There are alot of levels of sharp beyond shaving sharp but unless your a Barber or a Sushi chef you aren't going to need or benefit from a truely scarry sharp edge that'll scare the hair off a gnat from 10 feet away. Take my word that shaving sharp is enough and keep that as your goal.
This is the angle the blade is raised off the stone for sharpening in relation to the imaginary centerline running from the edge to the center of the spine.
20 degrees for large knives like choppers, cleavers, bowies etc.
15 degrees for everything else
I'll go less than 15 on kitchen knives for my own use.
I'll be sharpening at 15 degrees here. As you're practicing you develop a muscle memory for the "feel" of 15 degrees which is ideal. A little more and your at 20 and a little less if you want will be easy targets if you become accustomed to sharpening in the middle ground.
To develop an accurate 15 degree habit it's a good idea to make yourself a little guide to ensure you're practicing the correct angle.
I used a protractor to layout this little guide on a standard Post-it-note so you can make one with just a ruler and piece of paper or cardboard.
Your guide would be placed on the stone like this
I learned many bad habits being self taught as a youngster. A good form is important to develop and will shorten your learning curve. Control the movement of your knife against the stone with your handle hand and control the amount of pressure applied against the stone and stabilize the blade with your off hand
More to come but Photobucket is giving me static :12:
Use the same technique left handed to sharpen the other side of the blade still sharpening AWAY from yourself. Remember, whether sharpening a tent stake, hotdog stick, or sharpening... ALWAY cut towards the other guy
I thinks it's important to mention that these Smith's stones have the yellow spots on the surface which are little depressions in the surface supposedly to catch the swarf and keep the sharpening surface clean. (Surely they do it to use less diamond in creating the stone) These depressions can and will catch the tip of the blade while sharpening which is quite annoying. I avoid this 100% by ending my sharpening stroke on the small tool sharpening pad at the end of the stone like this. Problem completely eliminated and I do LOVE these stones ! They cut very agressively for the given grit which translates to less time at the stone getting your work done.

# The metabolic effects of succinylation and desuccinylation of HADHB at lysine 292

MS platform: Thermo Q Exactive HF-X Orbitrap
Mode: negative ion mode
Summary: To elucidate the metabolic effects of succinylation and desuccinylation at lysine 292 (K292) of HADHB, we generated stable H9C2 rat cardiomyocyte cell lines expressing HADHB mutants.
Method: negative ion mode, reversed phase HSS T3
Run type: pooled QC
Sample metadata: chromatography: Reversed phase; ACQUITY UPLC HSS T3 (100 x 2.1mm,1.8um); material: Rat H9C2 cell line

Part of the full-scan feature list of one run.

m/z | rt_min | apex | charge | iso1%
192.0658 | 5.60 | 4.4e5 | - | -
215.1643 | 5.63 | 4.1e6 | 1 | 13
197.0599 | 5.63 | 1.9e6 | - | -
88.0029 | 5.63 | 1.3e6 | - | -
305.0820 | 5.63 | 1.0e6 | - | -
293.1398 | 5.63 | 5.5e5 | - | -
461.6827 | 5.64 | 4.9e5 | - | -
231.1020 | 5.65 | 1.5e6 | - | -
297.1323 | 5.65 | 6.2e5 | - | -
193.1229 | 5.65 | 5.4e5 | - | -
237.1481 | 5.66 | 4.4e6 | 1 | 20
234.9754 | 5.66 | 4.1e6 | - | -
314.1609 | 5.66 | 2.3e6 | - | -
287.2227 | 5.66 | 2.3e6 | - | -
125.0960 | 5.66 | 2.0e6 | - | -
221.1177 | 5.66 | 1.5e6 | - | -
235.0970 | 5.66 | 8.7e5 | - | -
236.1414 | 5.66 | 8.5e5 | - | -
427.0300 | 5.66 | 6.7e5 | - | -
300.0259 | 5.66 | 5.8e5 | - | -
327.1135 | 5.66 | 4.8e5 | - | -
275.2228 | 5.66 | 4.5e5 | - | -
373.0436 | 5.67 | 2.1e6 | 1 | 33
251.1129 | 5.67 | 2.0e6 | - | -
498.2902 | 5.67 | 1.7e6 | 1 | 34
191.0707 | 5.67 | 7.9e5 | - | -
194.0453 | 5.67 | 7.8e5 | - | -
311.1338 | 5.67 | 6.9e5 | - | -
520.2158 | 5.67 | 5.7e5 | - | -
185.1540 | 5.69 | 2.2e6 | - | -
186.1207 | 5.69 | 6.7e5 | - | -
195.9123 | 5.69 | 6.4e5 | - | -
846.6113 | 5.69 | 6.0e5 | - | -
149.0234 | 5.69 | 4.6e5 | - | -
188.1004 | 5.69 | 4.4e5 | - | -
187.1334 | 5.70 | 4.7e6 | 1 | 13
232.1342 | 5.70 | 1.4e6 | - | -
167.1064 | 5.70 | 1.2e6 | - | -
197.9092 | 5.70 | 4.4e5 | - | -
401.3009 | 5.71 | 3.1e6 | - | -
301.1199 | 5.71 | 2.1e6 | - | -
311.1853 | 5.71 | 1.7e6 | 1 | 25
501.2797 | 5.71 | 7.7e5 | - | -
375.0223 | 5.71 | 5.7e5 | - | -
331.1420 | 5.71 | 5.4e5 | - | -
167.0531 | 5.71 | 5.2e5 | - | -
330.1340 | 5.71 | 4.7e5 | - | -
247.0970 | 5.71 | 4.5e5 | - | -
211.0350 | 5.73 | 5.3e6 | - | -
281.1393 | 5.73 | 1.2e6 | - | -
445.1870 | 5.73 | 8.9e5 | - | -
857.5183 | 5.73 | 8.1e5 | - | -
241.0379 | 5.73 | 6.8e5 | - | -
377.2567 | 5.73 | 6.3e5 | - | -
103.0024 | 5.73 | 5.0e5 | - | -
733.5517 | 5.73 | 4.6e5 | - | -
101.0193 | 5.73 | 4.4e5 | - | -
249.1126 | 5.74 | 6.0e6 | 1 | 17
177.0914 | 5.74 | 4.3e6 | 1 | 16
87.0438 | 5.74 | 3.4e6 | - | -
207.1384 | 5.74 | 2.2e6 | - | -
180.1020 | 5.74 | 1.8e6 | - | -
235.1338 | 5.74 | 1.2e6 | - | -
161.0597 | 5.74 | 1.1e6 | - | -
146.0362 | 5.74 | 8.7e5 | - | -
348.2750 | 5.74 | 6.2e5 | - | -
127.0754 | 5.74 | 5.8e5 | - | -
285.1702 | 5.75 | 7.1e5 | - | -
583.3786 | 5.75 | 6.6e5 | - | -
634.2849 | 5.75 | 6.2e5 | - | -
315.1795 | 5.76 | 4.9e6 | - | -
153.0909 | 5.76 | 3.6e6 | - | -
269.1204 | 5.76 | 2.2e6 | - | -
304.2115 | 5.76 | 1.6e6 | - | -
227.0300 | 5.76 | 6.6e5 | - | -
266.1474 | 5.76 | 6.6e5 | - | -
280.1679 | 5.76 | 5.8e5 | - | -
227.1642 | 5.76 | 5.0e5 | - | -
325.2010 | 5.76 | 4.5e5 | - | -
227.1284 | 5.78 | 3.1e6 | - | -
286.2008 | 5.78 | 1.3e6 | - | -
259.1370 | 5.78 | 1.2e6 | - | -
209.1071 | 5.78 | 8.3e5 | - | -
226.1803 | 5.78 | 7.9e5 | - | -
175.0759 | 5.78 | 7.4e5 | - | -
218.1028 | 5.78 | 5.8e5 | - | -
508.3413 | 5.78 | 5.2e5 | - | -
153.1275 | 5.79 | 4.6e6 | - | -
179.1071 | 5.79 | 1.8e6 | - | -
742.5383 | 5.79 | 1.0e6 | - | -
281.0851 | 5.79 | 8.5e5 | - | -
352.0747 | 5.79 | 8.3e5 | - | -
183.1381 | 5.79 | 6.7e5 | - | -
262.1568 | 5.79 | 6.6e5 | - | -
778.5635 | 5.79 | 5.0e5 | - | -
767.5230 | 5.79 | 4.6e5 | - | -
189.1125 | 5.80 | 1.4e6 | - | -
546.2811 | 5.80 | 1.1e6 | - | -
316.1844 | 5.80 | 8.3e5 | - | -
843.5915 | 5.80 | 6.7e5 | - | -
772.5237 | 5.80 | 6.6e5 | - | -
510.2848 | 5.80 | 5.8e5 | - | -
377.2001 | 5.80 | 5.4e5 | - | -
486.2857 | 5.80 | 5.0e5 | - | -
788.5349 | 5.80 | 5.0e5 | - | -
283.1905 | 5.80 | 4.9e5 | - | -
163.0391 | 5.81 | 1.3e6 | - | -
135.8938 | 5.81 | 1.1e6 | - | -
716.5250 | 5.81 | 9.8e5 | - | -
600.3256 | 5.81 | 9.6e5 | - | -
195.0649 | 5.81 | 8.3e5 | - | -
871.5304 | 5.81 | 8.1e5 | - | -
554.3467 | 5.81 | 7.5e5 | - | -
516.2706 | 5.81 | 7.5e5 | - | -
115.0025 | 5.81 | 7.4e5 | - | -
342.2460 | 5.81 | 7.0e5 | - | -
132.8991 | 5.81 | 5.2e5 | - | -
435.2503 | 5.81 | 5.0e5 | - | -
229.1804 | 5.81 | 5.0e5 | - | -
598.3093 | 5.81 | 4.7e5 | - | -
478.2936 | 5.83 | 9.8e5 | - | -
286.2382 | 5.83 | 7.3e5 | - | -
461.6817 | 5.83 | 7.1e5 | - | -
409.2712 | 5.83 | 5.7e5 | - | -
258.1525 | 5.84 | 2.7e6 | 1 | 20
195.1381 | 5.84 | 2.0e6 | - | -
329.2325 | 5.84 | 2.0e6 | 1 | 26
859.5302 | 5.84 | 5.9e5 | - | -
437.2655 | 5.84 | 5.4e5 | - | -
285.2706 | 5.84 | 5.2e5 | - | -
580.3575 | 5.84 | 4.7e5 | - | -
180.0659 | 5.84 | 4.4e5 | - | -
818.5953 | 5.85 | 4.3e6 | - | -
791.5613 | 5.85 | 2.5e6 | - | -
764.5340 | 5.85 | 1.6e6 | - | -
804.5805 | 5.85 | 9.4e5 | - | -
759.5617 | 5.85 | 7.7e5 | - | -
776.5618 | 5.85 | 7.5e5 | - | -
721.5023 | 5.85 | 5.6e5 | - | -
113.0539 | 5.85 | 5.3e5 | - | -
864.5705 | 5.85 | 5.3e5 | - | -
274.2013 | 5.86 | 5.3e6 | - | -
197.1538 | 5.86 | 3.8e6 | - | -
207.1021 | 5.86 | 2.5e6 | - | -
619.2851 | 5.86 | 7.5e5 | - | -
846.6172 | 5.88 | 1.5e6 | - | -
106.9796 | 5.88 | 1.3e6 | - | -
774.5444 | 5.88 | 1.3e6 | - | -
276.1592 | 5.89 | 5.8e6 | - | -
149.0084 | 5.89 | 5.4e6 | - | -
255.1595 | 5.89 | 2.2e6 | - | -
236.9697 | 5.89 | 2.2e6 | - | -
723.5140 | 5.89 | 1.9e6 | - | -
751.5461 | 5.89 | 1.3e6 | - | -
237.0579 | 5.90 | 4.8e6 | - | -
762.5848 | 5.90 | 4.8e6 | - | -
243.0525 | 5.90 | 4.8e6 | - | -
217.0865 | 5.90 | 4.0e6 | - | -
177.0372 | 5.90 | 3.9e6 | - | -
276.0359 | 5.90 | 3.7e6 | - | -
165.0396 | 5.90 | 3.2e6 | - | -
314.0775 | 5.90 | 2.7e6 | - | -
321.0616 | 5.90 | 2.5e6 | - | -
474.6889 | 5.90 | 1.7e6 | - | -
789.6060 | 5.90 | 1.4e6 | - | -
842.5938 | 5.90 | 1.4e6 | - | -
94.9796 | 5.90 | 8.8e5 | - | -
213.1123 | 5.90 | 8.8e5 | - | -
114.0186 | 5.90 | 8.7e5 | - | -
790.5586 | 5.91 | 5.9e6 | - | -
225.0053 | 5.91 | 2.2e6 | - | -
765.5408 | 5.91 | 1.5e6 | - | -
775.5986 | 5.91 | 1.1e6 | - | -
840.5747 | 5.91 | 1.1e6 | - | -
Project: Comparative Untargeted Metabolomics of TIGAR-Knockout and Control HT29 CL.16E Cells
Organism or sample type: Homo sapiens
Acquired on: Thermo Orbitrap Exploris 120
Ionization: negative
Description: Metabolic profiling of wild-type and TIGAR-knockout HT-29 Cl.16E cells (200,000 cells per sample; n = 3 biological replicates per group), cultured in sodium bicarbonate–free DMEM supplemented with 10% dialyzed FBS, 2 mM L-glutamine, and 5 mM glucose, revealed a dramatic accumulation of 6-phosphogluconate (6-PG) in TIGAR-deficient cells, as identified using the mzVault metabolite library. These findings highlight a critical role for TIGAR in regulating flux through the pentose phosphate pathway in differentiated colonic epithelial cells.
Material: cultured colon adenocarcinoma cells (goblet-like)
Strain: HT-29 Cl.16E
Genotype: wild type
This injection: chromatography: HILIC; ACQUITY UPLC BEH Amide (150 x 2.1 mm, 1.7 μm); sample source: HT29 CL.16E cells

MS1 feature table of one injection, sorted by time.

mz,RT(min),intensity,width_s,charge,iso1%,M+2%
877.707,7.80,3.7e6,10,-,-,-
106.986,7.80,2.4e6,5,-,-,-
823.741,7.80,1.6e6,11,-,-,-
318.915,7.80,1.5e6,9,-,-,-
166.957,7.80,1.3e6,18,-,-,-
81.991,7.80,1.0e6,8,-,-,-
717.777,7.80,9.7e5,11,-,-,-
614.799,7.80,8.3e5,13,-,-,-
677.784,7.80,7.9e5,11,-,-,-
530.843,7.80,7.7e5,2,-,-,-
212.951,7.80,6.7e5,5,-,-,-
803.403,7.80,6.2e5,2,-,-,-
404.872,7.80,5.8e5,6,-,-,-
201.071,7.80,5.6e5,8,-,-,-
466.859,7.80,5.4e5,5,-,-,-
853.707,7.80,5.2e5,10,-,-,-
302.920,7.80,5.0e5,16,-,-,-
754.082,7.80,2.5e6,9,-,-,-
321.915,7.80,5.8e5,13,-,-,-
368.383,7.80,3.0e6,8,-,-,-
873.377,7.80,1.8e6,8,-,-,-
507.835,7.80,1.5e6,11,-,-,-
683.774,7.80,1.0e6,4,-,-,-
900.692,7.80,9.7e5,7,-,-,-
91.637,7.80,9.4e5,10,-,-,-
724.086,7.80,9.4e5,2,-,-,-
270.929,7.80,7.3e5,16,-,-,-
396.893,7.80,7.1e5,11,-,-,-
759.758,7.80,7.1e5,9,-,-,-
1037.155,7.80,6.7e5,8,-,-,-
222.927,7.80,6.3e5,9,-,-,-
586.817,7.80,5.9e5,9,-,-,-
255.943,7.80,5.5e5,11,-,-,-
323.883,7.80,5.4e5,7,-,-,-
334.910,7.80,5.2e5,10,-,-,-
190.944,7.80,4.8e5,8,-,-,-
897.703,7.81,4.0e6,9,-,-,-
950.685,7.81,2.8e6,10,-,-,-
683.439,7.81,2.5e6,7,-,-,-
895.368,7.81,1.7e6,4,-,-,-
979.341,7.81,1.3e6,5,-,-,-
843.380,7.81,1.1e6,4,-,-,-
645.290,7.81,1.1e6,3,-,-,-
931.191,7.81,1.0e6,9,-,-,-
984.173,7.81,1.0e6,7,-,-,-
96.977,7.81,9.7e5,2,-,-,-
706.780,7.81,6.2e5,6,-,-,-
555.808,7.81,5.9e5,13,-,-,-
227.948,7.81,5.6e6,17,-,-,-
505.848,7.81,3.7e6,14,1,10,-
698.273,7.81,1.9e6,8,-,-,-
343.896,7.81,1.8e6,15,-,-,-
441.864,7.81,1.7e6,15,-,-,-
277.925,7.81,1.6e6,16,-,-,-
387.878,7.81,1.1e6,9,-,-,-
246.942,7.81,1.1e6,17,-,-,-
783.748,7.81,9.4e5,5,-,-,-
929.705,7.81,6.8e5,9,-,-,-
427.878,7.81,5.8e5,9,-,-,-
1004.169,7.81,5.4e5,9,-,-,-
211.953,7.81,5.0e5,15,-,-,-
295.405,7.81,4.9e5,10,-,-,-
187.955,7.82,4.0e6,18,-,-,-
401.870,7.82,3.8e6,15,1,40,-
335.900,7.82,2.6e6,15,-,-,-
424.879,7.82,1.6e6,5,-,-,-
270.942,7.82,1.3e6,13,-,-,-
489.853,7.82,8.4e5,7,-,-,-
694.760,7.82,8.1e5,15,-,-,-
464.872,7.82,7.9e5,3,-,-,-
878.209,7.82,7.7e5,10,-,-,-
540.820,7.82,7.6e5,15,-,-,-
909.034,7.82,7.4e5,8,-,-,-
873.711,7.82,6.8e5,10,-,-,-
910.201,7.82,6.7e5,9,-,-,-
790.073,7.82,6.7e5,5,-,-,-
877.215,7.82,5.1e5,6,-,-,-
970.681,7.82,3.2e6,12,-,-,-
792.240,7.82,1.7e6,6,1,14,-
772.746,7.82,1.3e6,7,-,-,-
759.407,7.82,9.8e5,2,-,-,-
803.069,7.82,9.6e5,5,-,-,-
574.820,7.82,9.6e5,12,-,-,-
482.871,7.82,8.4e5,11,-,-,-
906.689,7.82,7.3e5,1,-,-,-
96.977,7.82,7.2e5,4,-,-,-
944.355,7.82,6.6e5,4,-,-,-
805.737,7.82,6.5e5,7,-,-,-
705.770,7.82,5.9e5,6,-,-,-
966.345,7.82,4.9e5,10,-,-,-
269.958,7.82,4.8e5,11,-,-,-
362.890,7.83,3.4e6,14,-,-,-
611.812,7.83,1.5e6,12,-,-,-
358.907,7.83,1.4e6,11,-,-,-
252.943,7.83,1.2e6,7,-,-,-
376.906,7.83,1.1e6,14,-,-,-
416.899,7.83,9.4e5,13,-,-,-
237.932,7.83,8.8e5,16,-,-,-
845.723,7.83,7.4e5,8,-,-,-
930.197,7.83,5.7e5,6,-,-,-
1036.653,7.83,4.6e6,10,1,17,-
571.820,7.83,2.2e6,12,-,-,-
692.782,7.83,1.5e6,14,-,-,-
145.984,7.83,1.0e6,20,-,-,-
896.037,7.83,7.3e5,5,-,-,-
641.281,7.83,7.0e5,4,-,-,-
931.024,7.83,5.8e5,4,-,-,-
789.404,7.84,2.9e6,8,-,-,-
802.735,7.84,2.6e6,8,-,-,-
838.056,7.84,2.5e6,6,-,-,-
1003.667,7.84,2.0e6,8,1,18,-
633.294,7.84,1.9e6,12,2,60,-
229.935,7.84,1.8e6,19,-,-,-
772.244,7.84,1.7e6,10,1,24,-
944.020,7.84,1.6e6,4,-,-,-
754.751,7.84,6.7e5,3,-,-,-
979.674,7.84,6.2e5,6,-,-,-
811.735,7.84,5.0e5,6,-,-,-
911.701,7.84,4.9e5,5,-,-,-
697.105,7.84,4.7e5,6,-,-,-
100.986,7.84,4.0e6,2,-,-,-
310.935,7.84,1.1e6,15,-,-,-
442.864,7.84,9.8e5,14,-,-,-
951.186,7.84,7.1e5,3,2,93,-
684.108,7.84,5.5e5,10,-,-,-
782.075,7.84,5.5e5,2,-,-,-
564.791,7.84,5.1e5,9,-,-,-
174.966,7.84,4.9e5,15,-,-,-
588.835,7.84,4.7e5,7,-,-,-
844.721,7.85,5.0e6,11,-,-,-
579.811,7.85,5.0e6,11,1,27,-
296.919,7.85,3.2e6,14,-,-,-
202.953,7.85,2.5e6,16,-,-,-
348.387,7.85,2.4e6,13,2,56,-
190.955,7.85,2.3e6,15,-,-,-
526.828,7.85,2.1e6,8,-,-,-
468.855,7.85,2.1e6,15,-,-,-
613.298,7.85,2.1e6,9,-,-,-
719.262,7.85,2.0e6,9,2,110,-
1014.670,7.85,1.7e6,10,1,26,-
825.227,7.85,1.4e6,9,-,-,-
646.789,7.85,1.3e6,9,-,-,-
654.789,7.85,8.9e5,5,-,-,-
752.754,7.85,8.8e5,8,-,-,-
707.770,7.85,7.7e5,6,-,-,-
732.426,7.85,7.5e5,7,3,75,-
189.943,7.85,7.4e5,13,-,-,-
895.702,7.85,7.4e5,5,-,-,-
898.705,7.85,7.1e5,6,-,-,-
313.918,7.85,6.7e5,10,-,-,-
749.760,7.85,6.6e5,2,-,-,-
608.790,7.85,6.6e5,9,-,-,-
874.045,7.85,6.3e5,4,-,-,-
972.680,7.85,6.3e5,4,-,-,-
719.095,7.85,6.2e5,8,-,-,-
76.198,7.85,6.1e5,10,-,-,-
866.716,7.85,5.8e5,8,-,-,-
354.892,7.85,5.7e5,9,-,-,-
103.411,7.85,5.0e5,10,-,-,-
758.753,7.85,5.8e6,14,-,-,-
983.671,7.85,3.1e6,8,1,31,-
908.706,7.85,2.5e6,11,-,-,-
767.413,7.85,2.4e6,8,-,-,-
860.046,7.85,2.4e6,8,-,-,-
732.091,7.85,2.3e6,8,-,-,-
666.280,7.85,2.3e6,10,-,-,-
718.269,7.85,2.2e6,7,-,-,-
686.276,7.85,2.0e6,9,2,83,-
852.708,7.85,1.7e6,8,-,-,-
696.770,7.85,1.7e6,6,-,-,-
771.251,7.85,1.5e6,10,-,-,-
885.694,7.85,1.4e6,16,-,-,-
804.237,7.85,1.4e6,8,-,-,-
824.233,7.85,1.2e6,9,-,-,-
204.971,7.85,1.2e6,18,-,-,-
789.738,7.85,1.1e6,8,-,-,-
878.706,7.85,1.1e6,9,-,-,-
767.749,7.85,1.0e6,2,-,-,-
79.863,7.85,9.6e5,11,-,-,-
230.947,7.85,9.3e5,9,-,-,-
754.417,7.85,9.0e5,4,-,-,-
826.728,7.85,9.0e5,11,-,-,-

Let's take a super exploded look at what happens when we're sharpening.
We began with a flat grind and a convex edge. Now we are creating our sharpening bevel by removing steel on the stone. Once we achieve a zero edge on our stone we'll get a burr or wire edge. This burr will be angled to to the side opposite of the stone's surface. Our edge will not feel sharp as long as we have this burr on the edge.
This burr we're pushing up at the edge can be teeny tiny or rather large and easily seen with the naked eye. It's absolutely ESSENTIAL that we learn to feel this burr. The burr will inform us if we have any flaws in our edge and let us know that we have achieved a sharpened edge at the grit level we're on. Here's how to feel for the burr. Place your thumb on the bevel and gently slide your thumb from the bevel across the edge. You only need to touch the blade. DO NOT apply any pressure with your thumb ! You'll be able to feel the burr being slightly scratchy againt your thumb. If it feels completely smooth without being scratchy then you've got no burr in the spot your checking.
In a perfect world our edge is PERFECTLY straight from the plunge to the tip without any dips. If it is we'll have short work sharpening but lets face it, it's entirely possible that we have a dip of some level when we begin sharpening. A dip like this can be extremely difficult to see but the lack of raising a burr in that area will reveal the presence of a flaw.